3. Yoskifumi Morikawa, Book review of The birth of a primordial Fascism by Hiromi Fujioka.
  4. Table of full items in the 1st series of L'Ordine Nuovo, a weekly of socialist culture (May 1, 1919 to December 24, 1920), translated and edited by Koichi Ohara.

Why Gramsci Now? Rethinking Hegemony and World Change. The Special Collection of Papers Presented to the Symposium Commemorating the 70th Anniversary of the Death of Antonio Gramsci. Papers presented at the Symposium Commemorating the 70th anniversary of the death of Antonio Gramsci, Tokyo, Japan, December 1-2, 2007.

Table of Contents

    Plenary Session I: Globalization and the Gramscian concept of Hegemony

  1. Hideharu Saitoh?The hegemonic struggle for Global Governance
  2. Masaharu Takashima?The appropriation of Gramscian terms and his hegemony analysis on Globalism
  3. Hiroyuki Tosa?The Passive Revolution and the state of exception in the Global Governance
  4. Masaya Honda?Global Civil Society and Metamorphose of Socialism
  5. Carlos Nelson Coutinho: The time of Neoliberalism: The passive revolution or the counter-reformation?
  6. Esteve Morera: Hegemony and Globalization: Some theoretical considerations
  7. Simon Tate: Hegemony, Caesarism and Transformism: Exploring the role of the British government in the international community during the war in Iraq 2002-2004
  8. Joseph A. Buttigieg: Some observations on Gramsci and the right wing in the USA
  9. Adam David Morton: Disputing the Geopolitics of the States-System and Global Capitalism
  10. Plenary Session II: Theoretical problems over how to read “Prison Notebooks” 

  11. Tadao Uemura:“Totalitarian State” and the dream of a society of organized producers—rethinking about the “Totalitarism” of Gramsci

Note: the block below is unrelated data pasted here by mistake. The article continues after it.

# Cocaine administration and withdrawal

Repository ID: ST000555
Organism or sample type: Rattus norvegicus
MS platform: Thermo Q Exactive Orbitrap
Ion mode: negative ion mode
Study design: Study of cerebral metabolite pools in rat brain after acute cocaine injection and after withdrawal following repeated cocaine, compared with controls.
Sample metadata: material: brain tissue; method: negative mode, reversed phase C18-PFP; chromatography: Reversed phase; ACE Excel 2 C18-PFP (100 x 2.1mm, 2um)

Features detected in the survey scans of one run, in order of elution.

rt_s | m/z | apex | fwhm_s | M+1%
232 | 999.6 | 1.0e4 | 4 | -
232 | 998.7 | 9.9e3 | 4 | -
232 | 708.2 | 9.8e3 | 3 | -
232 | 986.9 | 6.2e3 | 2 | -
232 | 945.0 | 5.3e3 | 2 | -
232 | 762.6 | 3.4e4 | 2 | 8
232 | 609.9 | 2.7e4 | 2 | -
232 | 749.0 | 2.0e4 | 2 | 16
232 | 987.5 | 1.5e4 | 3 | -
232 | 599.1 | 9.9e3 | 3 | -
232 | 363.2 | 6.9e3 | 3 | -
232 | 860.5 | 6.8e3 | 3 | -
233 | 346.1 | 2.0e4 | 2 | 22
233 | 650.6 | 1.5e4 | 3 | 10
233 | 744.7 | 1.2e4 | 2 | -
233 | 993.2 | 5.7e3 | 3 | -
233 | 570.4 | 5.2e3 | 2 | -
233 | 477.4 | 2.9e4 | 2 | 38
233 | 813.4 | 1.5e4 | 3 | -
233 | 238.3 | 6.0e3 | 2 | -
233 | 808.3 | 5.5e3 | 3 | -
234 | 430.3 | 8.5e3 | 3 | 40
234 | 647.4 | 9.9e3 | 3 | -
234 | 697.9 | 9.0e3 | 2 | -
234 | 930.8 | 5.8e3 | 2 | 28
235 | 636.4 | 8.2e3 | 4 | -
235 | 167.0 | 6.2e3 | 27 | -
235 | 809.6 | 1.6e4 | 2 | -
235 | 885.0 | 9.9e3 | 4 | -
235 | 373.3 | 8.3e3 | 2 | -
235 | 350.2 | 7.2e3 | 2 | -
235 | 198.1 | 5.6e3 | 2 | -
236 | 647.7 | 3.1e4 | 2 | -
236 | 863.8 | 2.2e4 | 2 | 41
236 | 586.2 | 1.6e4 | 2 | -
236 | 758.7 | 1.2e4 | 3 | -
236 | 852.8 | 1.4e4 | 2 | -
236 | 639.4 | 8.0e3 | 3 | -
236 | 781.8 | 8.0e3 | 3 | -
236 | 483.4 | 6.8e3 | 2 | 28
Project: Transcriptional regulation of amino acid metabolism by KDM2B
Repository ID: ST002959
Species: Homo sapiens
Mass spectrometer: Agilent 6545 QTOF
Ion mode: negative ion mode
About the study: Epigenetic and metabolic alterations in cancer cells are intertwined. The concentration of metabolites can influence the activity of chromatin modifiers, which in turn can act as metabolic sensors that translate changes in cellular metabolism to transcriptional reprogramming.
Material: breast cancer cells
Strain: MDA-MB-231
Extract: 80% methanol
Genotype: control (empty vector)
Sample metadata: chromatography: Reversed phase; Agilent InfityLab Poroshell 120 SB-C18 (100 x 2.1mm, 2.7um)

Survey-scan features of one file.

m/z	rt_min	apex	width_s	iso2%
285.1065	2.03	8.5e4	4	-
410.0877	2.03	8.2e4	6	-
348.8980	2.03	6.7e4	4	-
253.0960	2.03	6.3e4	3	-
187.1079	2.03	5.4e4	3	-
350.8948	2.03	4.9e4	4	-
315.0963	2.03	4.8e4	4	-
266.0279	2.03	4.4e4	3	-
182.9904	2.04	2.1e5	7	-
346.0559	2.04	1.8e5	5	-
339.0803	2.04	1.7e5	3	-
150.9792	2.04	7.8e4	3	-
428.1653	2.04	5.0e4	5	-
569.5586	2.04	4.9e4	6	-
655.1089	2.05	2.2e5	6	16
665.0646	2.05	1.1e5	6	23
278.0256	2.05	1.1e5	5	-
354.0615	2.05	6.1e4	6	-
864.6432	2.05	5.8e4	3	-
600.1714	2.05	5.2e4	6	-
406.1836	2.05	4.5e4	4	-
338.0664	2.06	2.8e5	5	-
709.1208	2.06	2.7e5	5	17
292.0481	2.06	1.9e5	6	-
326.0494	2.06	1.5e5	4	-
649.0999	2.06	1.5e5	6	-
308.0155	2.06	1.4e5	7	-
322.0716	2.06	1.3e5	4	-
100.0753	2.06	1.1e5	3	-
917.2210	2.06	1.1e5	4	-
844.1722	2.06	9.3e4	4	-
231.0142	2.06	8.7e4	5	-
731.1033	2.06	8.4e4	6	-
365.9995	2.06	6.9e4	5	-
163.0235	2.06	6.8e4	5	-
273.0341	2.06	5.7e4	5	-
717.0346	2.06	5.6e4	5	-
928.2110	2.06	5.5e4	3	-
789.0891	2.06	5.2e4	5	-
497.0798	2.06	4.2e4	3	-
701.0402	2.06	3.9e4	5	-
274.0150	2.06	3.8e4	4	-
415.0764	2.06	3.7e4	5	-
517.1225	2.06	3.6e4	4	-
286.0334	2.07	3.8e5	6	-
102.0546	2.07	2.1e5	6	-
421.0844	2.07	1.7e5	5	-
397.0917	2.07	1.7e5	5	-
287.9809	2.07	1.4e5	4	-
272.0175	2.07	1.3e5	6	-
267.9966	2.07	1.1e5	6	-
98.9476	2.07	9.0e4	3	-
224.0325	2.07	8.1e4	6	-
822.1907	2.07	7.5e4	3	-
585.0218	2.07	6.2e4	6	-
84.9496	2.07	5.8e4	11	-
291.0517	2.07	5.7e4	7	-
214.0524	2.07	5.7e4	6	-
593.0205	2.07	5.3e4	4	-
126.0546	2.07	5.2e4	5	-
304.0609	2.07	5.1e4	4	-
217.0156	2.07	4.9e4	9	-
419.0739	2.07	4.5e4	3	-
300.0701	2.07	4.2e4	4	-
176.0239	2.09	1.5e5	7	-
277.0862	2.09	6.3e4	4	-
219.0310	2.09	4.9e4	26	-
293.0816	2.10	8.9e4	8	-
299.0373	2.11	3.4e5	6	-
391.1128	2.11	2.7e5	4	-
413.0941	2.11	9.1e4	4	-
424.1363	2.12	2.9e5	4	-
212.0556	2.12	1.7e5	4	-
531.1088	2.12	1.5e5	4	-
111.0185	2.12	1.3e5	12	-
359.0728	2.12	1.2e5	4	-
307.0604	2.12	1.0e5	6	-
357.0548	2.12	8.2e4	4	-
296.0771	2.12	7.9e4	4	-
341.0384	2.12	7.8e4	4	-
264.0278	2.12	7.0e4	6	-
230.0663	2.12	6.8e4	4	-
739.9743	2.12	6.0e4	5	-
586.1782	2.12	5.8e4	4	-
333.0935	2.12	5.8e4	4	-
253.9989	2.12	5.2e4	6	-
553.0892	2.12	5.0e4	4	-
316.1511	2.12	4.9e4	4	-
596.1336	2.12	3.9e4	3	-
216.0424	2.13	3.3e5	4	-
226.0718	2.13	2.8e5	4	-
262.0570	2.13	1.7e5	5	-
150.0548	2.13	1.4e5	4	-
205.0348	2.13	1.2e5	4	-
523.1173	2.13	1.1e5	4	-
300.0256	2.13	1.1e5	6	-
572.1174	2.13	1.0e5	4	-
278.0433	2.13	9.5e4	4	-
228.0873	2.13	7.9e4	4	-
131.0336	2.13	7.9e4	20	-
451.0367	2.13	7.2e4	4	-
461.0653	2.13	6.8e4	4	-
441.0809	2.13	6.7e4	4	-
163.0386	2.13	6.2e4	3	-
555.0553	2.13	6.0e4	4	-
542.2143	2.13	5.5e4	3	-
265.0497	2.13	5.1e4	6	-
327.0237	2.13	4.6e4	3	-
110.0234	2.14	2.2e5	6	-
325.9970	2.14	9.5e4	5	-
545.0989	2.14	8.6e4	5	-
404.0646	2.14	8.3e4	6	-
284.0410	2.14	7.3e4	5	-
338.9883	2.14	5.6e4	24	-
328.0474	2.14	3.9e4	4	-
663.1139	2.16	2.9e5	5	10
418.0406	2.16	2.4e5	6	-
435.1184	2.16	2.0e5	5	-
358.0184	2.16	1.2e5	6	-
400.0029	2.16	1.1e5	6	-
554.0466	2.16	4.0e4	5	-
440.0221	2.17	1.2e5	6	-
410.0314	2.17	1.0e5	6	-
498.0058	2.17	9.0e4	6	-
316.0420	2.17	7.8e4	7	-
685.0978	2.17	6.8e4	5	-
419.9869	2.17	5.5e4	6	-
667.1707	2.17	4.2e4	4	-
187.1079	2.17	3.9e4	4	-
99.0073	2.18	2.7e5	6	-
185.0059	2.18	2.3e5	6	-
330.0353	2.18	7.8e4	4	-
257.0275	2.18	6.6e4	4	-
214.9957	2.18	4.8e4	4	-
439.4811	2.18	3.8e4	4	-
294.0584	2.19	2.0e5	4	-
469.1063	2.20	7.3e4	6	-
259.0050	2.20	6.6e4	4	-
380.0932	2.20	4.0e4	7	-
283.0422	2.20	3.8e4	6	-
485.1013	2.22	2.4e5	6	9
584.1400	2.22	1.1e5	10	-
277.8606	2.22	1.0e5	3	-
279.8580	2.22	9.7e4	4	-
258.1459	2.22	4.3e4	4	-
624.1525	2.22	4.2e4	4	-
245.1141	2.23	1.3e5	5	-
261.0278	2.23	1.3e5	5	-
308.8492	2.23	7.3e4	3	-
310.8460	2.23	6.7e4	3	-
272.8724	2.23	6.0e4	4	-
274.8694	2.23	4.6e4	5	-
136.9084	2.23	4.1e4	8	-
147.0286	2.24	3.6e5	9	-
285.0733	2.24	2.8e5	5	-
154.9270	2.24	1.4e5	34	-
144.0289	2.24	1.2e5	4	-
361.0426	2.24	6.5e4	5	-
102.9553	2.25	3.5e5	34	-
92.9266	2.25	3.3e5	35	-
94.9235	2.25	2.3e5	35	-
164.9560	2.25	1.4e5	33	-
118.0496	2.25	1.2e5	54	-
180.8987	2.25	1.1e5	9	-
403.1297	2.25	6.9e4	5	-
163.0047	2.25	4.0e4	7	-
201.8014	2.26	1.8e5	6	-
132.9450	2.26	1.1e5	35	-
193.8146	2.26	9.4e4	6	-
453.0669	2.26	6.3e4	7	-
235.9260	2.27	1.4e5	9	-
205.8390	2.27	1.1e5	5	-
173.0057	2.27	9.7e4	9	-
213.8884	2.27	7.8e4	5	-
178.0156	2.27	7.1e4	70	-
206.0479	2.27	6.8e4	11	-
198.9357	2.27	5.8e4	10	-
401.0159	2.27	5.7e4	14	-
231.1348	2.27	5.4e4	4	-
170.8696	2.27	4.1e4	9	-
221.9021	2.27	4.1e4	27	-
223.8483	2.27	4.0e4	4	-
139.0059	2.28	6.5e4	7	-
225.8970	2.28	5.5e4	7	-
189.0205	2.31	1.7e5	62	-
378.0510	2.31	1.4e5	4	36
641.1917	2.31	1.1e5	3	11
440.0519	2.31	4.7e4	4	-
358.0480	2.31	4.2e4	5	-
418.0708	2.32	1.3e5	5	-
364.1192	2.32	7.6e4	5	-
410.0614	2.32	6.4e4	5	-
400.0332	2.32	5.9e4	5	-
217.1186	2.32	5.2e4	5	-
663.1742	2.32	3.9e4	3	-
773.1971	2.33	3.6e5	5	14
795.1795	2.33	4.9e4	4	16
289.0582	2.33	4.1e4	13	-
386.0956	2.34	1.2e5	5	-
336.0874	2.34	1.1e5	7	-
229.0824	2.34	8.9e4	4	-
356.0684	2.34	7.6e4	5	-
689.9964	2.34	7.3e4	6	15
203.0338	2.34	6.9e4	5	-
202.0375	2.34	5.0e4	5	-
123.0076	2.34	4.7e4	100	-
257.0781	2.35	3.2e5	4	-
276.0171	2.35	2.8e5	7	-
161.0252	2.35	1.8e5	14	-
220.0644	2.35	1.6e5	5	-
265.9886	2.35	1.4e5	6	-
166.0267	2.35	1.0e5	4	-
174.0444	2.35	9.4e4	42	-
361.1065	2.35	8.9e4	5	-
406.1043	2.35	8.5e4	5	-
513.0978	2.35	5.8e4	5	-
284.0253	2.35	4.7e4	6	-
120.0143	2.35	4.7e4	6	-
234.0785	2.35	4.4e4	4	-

12. Hiroshi Matsuda: For a further development of study of “Prison Notebooks
  13. Hisatoshi Yoshida: The range and significance of Gramscian Concept of Civil Society
  14. Hiroshi Maeda: The present state of Gramsci studies in our country and an interpretative orientation of “Prison Notebooks”
  15. Tomihisa Suzuki:The structure and method of the system of “Prison Notebooks”
  16. Giuseppe Prestipino: Hegemony and democracy between State and Civil Society
  17. Thematic Session I: Postwar politics in Japan and Gramsci

  18. Akira Itoh: Some characteristics of postwar nationalism in Japan and development of the passive revolution”)
  19. Hisao Kozuka:Changes of Civil Society in the postwar Japan
  20. Masakazu Ohtake: The conceptions of Trasformismo and Passive Revolution and the postwar history of Japan)
  21. Thematic session II: Intellectuals and education in the 21st Century

  22. Nobuaki Kurosawa: Educational thought in Gramsci ---For the presentation of the work “Educative principle in Gramsci” by Alighiero M. Manacorda
  23. Senkoh Tsuda:Contemporary hegemonic rule and the Educational reform
  24. Thematic session III: The role of culture and media in the 21st century

  25. Tetsuro Katoh: From the war of movement and the war of position to the war of information—overcoming A. Gramsci
  26. Thematic session IV: Gramsci and Civil Sector of No-profit and Collaboration

  27. Katsumi Yokota & Shigeki Maruyama: Gramsci and Civil Sector of No-profit and Collaboration
  28. Thematic session V: Gramsci and Contemporary thought

  29. Ken Yamane: E. Said’s Method of Literary Critics and Gramsci
  30. Alastair Davidson: Uses and abuses of Gramsci, II: Gramsci and Said (with a sideways glance at Guha
  31. Yuri Brunello: When the postmodern looks at the left: Stuart Hall, interpreter of Gramsci
  32. Sumith Chaaminda: Gramscian Legacy in Laclau and Mouffe’s Theory of Post-Marxism
  33. Appendix: Bibliography of Gramsci studies in Japan (Fall 1997 to Fall 2007). Edited by Jun-ichi Tanimoto and revised and supplemented by Katsumi Nakamura

 

SPANISH

Almeida Rodríguez, Manuel S. “Los Estudios Gramscianos Hoy: ¿Gramsci Lingüista?” Tabula Rasa, vol. 7, no. Universidad Colegio Mayor de Cundinamarca (Bogotá-Colombia) (2007).

Kanoussi, Dora. Los cuadernos filosóficos de Antonio Gramsci De Bujarin a Maquiavelo. (México, D.F.: Plaza y Valdés, 2007). [ISBN: 978-970-722-726-2]. cover